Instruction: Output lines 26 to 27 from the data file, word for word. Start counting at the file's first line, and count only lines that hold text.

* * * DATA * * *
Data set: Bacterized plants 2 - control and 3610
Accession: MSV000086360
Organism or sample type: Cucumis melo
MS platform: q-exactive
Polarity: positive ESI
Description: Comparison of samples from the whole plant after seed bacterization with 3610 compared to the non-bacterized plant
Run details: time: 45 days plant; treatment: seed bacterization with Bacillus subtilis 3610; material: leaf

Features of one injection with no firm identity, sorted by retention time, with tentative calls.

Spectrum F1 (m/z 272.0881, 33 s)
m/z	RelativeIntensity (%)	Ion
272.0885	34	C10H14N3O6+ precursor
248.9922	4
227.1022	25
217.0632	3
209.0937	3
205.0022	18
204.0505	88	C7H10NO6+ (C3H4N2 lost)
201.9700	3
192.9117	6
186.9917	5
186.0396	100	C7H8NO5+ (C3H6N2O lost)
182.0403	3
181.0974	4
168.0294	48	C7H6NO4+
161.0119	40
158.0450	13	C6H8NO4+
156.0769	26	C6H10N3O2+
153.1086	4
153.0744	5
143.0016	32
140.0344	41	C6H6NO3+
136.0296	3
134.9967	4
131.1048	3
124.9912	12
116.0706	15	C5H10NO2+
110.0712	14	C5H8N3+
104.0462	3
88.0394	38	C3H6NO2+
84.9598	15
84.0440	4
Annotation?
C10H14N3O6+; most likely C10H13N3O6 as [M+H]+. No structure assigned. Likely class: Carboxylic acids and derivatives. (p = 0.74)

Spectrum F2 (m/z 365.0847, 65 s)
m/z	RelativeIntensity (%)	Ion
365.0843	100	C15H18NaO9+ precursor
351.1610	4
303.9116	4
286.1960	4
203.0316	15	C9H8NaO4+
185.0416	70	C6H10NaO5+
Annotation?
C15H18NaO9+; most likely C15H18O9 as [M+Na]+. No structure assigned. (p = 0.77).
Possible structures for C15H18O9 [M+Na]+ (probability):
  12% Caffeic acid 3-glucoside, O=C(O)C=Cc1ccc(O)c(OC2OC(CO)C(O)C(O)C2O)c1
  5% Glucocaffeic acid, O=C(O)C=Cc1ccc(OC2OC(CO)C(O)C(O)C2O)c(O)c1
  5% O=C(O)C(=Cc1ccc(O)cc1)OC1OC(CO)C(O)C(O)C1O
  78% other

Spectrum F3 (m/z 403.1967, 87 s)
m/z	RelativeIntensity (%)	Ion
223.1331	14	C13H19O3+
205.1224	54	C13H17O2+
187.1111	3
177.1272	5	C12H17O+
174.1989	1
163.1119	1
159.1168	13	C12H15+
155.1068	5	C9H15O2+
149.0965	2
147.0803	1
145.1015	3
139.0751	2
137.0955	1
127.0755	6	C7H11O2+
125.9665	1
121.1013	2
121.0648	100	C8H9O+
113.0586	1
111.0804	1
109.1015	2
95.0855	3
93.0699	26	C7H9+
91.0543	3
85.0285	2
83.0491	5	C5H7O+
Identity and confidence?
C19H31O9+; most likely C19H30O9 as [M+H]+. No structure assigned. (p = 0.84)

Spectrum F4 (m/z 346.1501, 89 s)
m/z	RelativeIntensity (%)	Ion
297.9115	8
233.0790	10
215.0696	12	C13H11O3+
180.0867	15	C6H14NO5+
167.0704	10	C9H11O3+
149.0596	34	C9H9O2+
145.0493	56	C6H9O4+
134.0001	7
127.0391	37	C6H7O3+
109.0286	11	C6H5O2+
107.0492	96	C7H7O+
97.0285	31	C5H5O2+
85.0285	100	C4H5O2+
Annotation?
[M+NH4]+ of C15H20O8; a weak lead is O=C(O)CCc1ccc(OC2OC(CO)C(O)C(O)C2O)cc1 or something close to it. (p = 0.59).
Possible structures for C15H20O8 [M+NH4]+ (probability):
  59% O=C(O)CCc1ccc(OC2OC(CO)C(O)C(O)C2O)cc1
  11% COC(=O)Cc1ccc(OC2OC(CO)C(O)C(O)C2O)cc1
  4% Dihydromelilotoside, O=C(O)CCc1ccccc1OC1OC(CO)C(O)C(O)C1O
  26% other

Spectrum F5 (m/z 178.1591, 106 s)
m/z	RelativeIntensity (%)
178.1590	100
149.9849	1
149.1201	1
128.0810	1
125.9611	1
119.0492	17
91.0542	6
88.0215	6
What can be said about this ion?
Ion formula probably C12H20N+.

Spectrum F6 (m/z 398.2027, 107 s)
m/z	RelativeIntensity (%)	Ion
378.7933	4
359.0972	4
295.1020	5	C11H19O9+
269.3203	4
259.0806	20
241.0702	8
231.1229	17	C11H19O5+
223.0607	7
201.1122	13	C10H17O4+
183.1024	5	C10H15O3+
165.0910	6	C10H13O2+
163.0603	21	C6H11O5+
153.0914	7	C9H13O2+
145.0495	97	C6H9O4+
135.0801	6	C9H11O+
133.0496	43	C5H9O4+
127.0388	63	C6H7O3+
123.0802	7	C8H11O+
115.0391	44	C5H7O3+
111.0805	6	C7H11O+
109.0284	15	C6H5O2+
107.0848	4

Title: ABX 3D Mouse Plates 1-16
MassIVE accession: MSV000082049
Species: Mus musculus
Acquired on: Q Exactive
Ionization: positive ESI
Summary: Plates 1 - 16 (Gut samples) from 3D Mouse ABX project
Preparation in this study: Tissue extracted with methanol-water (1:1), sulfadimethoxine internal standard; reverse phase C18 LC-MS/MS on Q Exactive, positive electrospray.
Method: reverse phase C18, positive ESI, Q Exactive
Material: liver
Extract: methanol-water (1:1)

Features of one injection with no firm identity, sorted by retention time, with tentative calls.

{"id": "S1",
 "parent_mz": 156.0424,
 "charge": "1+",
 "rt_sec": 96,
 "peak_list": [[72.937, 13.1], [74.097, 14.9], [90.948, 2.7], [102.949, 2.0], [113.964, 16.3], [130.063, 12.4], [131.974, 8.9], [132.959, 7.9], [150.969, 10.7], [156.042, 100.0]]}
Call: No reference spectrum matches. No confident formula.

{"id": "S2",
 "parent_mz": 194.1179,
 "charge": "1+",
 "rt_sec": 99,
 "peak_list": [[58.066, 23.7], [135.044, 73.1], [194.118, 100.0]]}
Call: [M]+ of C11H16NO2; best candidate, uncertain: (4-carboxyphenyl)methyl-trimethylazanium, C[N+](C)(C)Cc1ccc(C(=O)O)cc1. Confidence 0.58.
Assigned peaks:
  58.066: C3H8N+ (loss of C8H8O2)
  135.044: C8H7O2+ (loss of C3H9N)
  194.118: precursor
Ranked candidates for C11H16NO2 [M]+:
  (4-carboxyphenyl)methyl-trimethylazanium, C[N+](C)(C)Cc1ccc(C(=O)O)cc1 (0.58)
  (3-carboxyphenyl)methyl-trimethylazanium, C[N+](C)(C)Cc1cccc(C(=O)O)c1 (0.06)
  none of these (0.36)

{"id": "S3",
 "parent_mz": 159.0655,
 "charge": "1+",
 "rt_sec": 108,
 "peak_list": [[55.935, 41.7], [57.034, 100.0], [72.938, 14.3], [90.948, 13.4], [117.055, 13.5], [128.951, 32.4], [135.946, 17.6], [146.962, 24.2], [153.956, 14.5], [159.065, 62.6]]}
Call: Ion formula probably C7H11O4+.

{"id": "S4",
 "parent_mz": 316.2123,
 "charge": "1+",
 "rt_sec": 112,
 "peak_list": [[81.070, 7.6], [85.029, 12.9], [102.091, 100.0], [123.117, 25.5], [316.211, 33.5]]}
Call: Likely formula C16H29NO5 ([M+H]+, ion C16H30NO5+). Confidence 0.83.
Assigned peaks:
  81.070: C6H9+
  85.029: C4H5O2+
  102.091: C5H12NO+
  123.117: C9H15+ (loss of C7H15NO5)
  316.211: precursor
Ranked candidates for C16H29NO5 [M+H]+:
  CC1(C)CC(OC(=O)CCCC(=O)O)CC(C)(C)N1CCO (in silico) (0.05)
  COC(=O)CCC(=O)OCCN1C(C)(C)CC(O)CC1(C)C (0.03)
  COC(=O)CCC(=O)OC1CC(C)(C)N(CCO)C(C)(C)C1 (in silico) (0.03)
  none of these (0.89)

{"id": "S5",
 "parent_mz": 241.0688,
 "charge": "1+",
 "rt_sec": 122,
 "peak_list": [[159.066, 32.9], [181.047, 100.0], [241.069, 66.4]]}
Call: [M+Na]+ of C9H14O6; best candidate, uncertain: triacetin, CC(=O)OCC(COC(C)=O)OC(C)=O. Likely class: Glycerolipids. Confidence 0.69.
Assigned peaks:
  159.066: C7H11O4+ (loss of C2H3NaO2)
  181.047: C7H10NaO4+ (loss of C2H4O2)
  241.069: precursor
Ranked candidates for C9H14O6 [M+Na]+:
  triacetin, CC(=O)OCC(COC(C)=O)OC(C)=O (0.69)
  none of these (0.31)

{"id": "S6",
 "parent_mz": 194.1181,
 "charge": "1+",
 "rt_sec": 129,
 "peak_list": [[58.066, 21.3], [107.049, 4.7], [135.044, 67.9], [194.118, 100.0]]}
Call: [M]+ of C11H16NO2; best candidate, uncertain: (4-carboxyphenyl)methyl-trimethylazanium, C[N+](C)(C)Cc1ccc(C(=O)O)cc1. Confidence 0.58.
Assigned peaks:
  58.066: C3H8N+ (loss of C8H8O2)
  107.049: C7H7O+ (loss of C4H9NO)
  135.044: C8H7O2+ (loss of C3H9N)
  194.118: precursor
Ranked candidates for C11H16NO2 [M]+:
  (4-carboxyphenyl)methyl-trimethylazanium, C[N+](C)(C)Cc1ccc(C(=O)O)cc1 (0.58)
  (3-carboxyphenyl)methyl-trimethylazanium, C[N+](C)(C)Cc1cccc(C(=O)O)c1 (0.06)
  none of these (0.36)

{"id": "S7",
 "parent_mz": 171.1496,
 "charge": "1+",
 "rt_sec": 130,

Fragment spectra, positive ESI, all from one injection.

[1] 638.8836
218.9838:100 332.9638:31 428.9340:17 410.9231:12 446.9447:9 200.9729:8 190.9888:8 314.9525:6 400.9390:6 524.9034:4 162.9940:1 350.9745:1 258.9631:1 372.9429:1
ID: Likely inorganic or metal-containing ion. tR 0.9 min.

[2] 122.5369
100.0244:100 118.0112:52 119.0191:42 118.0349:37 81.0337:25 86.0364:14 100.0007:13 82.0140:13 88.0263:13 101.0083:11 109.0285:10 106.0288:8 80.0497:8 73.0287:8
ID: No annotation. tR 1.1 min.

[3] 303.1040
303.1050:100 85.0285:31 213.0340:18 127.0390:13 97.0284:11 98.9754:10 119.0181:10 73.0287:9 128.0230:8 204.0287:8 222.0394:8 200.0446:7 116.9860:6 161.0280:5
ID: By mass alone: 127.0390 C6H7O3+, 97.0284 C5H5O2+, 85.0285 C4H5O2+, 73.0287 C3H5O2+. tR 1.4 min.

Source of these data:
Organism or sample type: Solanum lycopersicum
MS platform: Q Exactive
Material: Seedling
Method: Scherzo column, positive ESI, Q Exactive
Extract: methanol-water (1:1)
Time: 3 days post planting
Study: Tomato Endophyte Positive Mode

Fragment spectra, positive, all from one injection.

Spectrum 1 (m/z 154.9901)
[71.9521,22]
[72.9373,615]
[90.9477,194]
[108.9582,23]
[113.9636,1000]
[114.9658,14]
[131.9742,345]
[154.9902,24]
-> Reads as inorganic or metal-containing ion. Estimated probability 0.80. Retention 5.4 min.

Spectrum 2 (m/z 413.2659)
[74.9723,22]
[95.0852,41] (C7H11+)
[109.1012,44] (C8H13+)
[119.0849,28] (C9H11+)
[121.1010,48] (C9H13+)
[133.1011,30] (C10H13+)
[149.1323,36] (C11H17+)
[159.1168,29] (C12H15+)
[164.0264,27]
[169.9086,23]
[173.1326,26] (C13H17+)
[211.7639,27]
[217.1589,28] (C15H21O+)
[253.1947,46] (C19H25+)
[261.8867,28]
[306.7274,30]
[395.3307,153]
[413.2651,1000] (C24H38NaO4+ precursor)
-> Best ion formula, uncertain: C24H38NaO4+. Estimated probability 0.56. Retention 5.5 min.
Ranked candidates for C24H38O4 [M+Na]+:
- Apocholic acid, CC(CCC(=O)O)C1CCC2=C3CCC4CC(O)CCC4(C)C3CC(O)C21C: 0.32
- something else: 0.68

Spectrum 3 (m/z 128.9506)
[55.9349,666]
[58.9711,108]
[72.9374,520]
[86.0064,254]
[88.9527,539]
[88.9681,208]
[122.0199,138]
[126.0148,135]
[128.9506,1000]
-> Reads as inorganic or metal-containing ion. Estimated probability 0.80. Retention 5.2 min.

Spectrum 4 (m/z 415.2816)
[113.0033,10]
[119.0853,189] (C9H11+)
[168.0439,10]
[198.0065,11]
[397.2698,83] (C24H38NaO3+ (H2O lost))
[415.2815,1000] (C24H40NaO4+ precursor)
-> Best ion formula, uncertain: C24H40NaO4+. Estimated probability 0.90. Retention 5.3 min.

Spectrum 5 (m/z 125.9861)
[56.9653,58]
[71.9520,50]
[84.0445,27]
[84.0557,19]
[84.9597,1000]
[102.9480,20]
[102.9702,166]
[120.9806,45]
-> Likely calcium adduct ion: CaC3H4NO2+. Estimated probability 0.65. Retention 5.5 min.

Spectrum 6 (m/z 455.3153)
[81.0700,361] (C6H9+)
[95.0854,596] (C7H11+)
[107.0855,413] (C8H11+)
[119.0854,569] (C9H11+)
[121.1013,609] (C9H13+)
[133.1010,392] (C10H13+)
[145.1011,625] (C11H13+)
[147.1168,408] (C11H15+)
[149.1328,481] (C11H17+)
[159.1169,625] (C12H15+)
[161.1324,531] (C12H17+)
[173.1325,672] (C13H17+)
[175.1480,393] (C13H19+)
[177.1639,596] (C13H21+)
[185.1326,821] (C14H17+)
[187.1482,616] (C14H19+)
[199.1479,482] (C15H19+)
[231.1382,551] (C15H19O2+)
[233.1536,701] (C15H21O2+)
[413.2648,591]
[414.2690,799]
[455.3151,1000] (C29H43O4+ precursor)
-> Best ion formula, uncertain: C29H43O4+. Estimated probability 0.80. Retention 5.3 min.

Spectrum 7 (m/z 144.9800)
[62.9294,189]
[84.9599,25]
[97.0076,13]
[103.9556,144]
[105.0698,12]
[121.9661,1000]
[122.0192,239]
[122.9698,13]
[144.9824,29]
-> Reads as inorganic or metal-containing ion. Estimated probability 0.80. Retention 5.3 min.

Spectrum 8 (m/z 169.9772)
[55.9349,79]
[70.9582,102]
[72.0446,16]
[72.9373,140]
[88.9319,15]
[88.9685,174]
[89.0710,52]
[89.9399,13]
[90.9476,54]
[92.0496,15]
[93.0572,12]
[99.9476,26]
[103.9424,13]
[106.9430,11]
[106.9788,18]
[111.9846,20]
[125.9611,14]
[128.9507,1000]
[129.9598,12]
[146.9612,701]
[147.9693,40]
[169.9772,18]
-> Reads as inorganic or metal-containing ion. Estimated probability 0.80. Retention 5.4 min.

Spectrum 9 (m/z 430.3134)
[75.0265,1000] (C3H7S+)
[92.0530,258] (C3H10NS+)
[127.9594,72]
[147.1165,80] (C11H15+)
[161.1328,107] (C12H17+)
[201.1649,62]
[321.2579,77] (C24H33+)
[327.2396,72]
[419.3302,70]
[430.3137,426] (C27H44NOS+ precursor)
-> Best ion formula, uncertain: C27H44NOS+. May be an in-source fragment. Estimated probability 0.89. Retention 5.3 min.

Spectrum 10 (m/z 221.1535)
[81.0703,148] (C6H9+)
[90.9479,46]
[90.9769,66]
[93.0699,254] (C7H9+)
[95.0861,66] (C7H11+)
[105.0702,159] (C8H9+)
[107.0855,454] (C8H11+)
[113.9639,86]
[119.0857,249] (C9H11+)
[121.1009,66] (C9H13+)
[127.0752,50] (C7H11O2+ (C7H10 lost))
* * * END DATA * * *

158.0450	13	C6H8NO4+
156.0769	26	C6H10N3O2+